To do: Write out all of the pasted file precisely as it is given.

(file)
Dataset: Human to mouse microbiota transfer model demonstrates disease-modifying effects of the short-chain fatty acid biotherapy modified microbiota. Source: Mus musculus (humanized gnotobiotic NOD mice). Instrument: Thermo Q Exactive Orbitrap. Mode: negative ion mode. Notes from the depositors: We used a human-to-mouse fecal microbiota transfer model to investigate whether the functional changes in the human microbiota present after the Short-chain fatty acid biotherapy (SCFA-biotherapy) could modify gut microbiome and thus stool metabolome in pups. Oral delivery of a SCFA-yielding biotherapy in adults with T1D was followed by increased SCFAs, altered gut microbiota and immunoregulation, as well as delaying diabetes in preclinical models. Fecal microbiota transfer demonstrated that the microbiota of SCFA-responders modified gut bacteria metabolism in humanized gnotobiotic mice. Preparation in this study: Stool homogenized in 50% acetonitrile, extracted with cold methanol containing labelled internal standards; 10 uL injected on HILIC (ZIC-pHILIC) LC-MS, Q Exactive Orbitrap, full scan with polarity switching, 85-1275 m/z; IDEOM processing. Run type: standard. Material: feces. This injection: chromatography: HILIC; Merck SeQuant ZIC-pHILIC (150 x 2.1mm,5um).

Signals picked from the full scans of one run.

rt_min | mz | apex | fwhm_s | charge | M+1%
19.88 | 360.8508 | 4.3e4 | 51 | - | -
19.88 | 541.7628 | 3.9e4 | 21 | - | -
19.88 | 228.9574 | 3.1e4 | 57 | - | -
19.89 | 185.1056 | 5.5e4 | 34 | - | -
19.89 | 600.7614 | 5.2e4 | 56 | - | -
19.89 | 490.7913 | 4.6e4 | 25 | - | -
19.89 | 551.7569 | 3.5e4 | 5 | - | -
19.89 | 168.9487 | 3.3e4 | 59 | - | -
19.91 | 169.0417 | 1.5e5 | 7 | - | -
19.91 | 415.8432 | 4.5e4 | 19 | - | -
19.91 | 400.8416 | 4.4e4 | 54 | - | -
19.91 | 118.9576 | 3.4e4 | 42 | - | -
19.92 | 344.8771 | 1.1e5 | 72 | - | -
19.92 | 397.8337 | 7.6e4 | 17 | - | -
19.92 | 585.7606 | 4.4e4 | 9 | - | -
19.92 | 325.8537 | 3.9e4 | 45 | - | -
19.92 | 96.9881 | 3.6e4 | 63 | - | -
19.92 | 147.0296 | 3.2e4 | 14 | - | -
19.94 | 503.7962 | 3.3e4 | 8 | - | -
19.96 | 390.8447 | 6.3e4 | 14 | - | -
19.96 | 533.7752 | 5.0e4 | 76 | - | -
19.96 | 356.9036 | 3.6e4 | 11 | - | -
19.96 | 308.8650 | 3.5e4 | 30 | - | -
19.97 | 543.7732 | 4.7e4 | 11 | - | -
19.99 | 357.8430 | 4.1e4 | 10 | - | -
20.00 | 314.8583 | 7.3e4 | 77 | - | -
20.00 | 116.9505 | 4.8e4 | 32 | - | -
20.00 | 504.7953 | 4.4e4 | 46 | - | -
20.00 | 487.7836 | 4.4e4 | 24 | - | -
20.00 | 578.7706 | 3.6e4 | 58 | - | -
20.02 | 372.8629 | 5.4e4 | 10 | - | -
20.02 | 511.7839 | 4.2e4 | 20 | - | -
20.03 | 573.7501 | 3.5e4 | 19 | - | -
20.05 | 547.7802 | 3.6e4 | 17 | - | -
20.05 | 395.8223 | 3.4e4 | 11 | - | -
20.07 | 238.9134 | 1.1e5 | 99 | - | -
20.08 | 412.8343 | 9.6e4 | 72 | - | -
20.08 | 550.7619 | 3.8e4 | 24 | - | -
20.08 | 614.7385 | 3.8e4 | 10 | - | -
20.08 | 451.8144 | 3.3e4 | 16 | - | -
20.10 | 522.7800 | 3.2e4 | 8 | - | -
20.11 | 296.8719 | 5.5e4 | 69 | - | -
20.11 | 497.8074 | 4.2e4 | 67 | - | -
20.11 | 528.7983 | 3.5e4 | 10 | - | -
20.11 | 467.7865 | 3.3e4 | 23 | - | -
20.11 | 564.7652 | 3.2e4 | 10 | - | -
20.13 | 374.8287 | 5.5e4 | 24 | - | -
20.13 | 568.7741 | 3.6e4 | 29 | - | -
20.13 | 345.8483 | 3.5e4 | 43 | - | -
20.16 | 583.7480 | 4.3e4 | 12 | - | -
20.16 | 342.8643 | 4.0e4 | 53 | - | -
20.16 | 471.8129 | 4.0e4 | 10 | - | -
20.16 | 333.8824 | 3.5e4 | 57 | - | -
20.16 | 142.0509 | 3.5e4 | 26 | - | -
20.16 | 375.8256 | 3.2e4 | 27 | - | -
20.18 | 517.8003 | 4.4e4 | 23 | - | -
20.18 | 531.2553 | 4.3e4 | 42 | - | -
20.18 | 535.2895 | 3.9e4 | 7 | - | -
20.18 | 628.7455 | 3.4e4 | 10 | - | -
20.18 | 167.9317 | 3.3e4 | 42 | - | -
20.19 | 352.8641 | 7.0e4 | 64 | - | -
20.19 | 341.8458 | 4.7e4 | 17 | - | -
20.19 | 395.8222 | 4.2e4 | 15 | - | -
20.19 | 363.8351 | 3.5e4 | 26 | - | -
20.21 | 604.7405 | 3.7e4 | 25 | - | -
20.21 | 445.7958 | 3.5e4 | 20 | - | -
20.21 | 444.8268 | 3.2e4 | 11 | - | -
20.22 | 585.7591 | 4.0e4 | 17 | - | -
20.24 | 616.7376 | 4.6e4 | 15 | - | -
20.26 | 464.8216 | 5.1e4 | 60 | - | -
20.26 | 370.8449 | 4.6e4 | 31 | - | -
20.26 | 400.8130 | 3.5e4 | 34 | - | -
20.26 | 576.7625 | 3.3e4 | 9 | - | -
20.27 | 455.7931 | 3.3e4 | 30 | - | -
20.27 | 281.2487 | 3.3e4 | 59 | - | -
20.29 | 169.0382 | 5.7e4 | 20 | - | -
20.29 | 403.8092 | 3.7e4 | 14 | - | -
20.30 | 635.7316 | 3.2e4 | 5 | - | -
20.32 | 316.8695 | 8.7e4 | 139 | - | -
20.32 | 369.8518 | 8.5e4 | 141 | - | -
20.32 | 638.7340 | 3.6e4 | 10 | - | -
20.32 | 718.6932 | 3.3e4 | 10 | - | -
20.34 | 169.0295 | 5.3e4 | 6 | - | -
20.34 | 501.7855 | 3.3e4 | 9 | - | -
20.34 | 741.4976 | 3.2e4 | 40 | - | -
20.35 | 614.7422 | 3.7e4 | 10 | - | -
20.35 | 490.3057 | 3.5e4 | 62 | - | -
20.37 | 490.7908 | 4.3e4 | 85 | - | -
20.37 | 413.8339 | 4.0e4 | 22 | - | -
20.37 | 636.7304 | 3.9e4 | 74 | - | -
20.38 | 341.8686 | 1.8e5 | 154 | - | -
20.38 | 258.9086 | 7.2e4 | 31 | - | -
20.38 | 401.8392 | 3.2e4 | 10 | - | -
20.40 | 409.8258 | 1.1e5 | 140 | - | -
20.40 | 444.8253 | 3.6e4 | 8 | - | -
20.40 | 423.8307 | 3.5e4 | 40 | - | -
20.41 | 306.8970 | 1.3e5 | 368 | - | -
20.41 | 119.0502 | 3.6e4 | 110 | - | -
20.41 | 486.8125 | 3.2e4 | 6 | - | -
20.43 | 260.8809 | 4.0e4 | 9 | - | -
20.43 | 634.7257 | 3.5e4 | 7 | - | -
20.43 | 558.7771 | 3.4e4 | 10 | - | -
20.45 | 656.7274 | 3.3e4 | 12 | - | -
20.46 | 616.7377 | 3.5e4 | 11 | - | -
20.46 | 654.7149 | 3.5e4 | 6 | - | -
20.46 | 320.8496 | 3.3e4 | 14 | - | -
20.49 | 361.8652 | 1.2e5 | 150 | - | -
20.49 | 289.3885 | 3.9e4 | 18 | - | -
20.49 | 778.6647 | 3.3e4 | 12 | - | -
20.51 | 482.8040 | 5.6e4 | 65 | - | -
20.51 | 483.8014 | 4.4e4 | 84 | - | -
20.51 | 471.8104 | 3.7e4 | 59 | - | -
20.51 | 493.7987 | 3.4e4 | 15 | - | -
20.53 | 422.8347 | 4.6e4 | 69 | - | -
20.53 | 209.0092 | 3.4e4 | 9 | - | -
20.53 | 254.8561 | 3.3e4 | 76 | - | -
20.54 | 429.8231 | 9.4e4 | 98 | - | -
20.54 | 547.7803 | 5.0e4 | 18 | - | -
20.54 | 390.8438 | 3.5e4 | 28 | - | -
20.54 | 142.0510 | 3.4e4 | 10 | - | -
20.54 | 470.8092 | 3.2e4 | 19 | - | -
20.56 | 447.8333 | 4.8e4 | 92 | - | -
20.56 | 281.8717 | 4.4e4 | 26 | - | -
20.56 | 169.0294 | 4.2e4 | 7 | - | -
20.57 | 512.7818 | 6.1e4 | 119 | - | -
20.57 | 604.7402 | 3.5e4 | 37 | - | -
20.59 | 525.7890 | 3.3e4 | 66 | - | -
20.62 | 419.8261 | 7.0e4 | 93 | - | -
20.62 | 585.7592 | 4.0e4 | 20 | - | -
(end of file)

Dataset: Human to mouse microbiota transfer model demonstrates disease-modifying effects of the short-chain fatty acid biotherapy modified microbiota. Source: Mus musculus (humanized gnotobiotic NOD mice). Instrument: Thermo Q Exactive Orbitrap. Mode: negative ion mode. Notes from the depositors: We used a human-to-mouse fecal microbiota transfer model to investigate whether the functional changes in the human microbiota present after the Short-chain fatty acid biotherapy (SCFA-biotherapy) could modify gut microbiome and thus stool metabolome in pups. Oral delivery of a SCFA-yielding biotherapy in adults with T1D was followed by increased SCFAs, altered gut microbiota and immunoregulation, as well as delaying diabetes in preclinical models. Fecal microbiota transfer demonstrated that the microbiota of SCFA-responders modified gut bacteria metabolism in humanized gnotobiotic mice. Preparation in this study: Stool homogenized in 50% acetonitrile, extracted with cold methanol containing labelled internal standards; 10 uL injected on HILIC (ZIC-pHILIC) LC-MS, Q Exactive Orbitrap, full scan with polarity switching, 85-1275 m/z; IDEOM processing. Run type: standard. Material: feces. This injection: chromatography: HILIC; Merck SeQuant ZIC-pHILIC (150 x 2.1mm,5um).

Signals picked from the full scans of one run.

rt_min | mz | apex | fwhm_s | charge | M+1%
19.88 | 360.8508 | 4.3e4 | 51 | - | -
19.88 | 541.7628 | 3.9e4 | 21 | - | -
19.88 | 228.9574 | 3.1e4 | 57 | - | -
19.89 | 185.1056 | 5.5e4 | 34 | - | -
19.89 | 600.7614 | 5.2e4 | 56 | - | -
19.89 | 490.7913 | 4.6e4 | 25 | - | -
19.89 | 551.7569 | 3.5e4 | 5 | - | -
19.89 | 168.9487 | 3.3e4 | 59 | - | -
19.91 | 169.0417 | 1.5e5 | 7 | - | -
19.91 | 415.8432 | 4.5e4 | 19 | - | -
19.91 | 400.8416 | 4.4e4 | 54 | - | -
19.91 | 118.9576 | 3.4e4 | 42 | - | -
19.92 | 344.8771 | 1.1e5 | 72 | - | -
19.92 | 397.8337 | 7.6e4 | 17 | - | -
19.92 | 585.7606 | 4.4e4 | 9 | - | -
19.92 | 325.8537 | 3.9e4 | 45 | - | -
19.92 | 96.9881 | 3.6e4 | 63 | - | -
19.92 | 147.0296 | 3.2e4 | 14 | - | -
19.94 | 503.7962 | 3.3e4 | 8 | - | -
19.96 | 390.8447 | 6.3e4 | 14 | - | -
19.96 | 533.7752 | 5.0e4 | 76 | - | -
19.96 | 356.9036 | 3.6e4 | 11 | - | -
19.96 | 308.8650 | 3.5e4 | 30 | - | -
19.97 | 543.7732 | 4.7e4 | 11 | - | -
19.99 | 357.8430 | 4.1e4 | 10 | - | -
20.00 | 314.8583 | 7.3e4 | 77 | - | -
20.00 | 116.9505 | 4.8e4 | 32 | - | -
20.00 | 504.7953 | 4.4e4 | 46 | - | -
20.00 | 487.7836 | 4.4e4 | 24 | - | -
20.00 | 578.7706 | 3.6e4 | 58 | - | -
20.02 | 372.8629 | 5.4e4 | 10 | - | -
20.02 | 511.7839 | 4.2e4 | 20 | - | -
20.03 | 573.7501 | 3.5e4 | 19 | - | -
20.05 | 547.7802 | 3.6e4 | 17 | - | -
20.05 | 395.8223 | 3.4e4 | 11 | - | -
20.07 | 238.9134 | 1.1e5 | 99 | - | -
20.08 | 412.8343 | 9.6e4 | 72 | - | -
20.08 | 550.7619 | 3.8e4 | 24 | - | -
20.08 | 614.7385 | 3.8e4 | 10 | - | -
20.08 | 451.8144 | 3.3e4 | 16 | - | -
20.10 | 522.7800 | 3.2e4 | 8 | - | -
20.11 | 296.8719 | 5.5e4 | 69 | - | -
20.11 | 497.8074 | 4.2e4 | 67 | - | -
20.11 | 528.7983 | 3.5e4 | 10 | - | -
20.11 | 467.7865 | 3.3e4 | 23 | - | -
20.11 | 564.7652 | 3.2e4 | 10 | - | -
20.13 | 374.8287 | 5.5e4 | 24 | - | -
20.13 | 568.7741 | 3.6e4 | 29 | - | -
20.13 | 345.8483 | 3.5e4 | 43 | - | -
20.16 | 583.7480 | 4.3e4 | 12 | - | -
20.16 | 342.8643 | 4.0e4 | 53 | - | -
20.16 | 471.8129 | 4.0e4 | 10 | - | -
20.16 | 333.8824 | 3.5e4 | 57 | - | -
20.16 | 142.0509 | 3.5e4 | 26 | - | -
20.16 | 375.8256 | 3.2e4 | 27 | - | -
20.18 | 517.8003 | 4.4e4 | 23 | - | -
20.18 | 531.2553 | 4.3e4 | 42 | - | -
20.18 | 535.2895 | 3.9e4 | 7 | - | -
20.18 | 628.7455 | 3.4e4 | 10 | - | -
20.18 | 167.9317 | 3.3e4 | 42 | - | -
20.19 | 352.8641 | 7.0e4 | 64 | - | -
20.19 | 341.8458 | 4.7e4 | 17 | - | -
20.19 | 395.8222 | 4.2e4 | 15 | - | -
20.19 | 363.8351 | 3.5e4 | 26 | - | -
20.21 | 604.7405 | 3.7e4 | 25 | - | -
20.21 | 445.7958 | 3.5e4 | 20 | - | -
20.21 | 444.8268 | 3.2e4 | 11 | - | -
20.22 | 585.7591 | 4.0e4 | 17 | - | -
20.24 | 616.7376 | 4.6e4 | 15 | - | -
20.26 | 464.8216 | 5.1e4 | 60 | - | -
20.26 | 370.8449 | 4.6e4 | 31 | - | -
20.26 | 400.8130 | 3.5e4 | 34 | - | -
20.26 | 576.7625 | 3.3e4 | 9 | - | -
20.27 | 455.7931 | 3.3e4 | 30 | - | -
20.27 | 281.2487 | 3.3e4 | 59 | - | -
20.29 | 169.0382 | 5.7e4 | 20 | - | -
20.29 | 403.8092 | 3.7e4 | 14 | - | -
20.30 | 635.7316 | 3.2e4 | 5 | - | -
20.32 | 316.8695 | 8.7e4 | 139 | - | -
20.32 | 369.8518 | 8.5e4 | 141 | - | -
20.32 | 638.7340 | 3.6e4 | 10 | - | -
20.32 | 718.6932 | 3.3e4 | 10 | - | -
20.34 | 169.0295 | 5.3e4 | 6 | - | -
20.34 | 501.7855 | 3.3e4 | 9 | - | -
20.34 | 741.4976 | 3.2e4 | 40 | - | -
20.35 | 614.7422 | 3.7e4 | 10 | - | -
20.35 | 490.3057 | 3.5e4 | 62 | - | -
20.37 | 490.7908 | 4.3e4 | 85 | - | -
20.37 | 413.8339 | 4.0e4 | 22 | - | -
20.37 | 636.7304 | 3.9e4 | 74 | - | -
20.38 | 341.8686 | 1.8e5 | 154 | - | -
20.38 | 258.9086 | 7.2e4 | 31 | - | -
20.38 | 401.8392 | 3.2e4 | 10 | - | -
20.40 | 409.8258 | 1.1e5 | 140 | - | -
20.40 | 444.8253 | 3.6e4 | 8 | - | -
20.40 | 423.8307 | 3.5e4 | 40 | - | -
20.41 | 306.8970 | 1.3e5 | 368 | - | -
20.41 | 119.0502 | 3.6e4 | 110 | - | -
20.41 | 486.8125 | 3.2e4 | 6 | - | -
20.43 | 260.8809 | 4.0e4 | 9 | - | -
20.43 | 634.7257 | 3.5e4 | 7 | - | -
20.43 | 558.7771 | 3.4e4 | 10 | - | -
20.45 | 656.7274 | 3.3e4 | 12 | - | -
20.46 | 616.7377 | 3.5e4 | 11 | - | -
20.46 | 654.7149 | 3.5e4 | 6 | - | -
20.46 | 320.8496 | 3.3e4 | 14 | - | -
20.49 | 361.8652 | 1.2e5 | 150 | - | -
20.49 | 289.3885 | 3.9e4 | 18 | - | -
20.49 | 778.6647 | 3.3e4 | 12 | - | -
20.51 | 482.8040 | 5.6e4 | 65 | - | -
20.51 | 483.8014 | 4.4e4 | 84 | - | -
20.51 | 471.8104 | 3.7e4 | 59 | - | -
20.51 | 493.7987 | 3.4e4 | 15 | - | -
20.53 | 422.8347 | 4.6e4 | 69 | - | -
20.53 | 209.0092 | 3.4e4 | 9 | - | -
20.53 | 254.8561 | 3.3e4 | 76 | - | -
20.54 | 429.8231 | 9.4e4 | 98 | - | -
20.54 | 547.7803 | 5.0e4 | 18 | - | -
20.54 | 390.8438 | 3.5e4 | 28 | - | -
20.54 | 142.0510 | 3.4e4 | 10 | - | -
20.54 | 470.8092 | 3.2e4 | 19 | - | -
20.56 | 447.8333 | 4.8e4 | 92 | - | -
20.56 | 281.8717 | 4.4e4 | 26 | - | -
20.56 | 169.0294 | 4.2e4 | 7 | - | -
20.57 | 512.7818 | 6.1e4 | 119 | - | -
20.57 | 604.7402 | 3.5e4 | 37 | - | -
20.59 | 525.7890 | 3.3e4 | 66 | - | -
20.62 | 419.8261 | 7.0e4 | 93 | - | -
20.62 | 585.7592 | 4.0e4 | 20 | - | -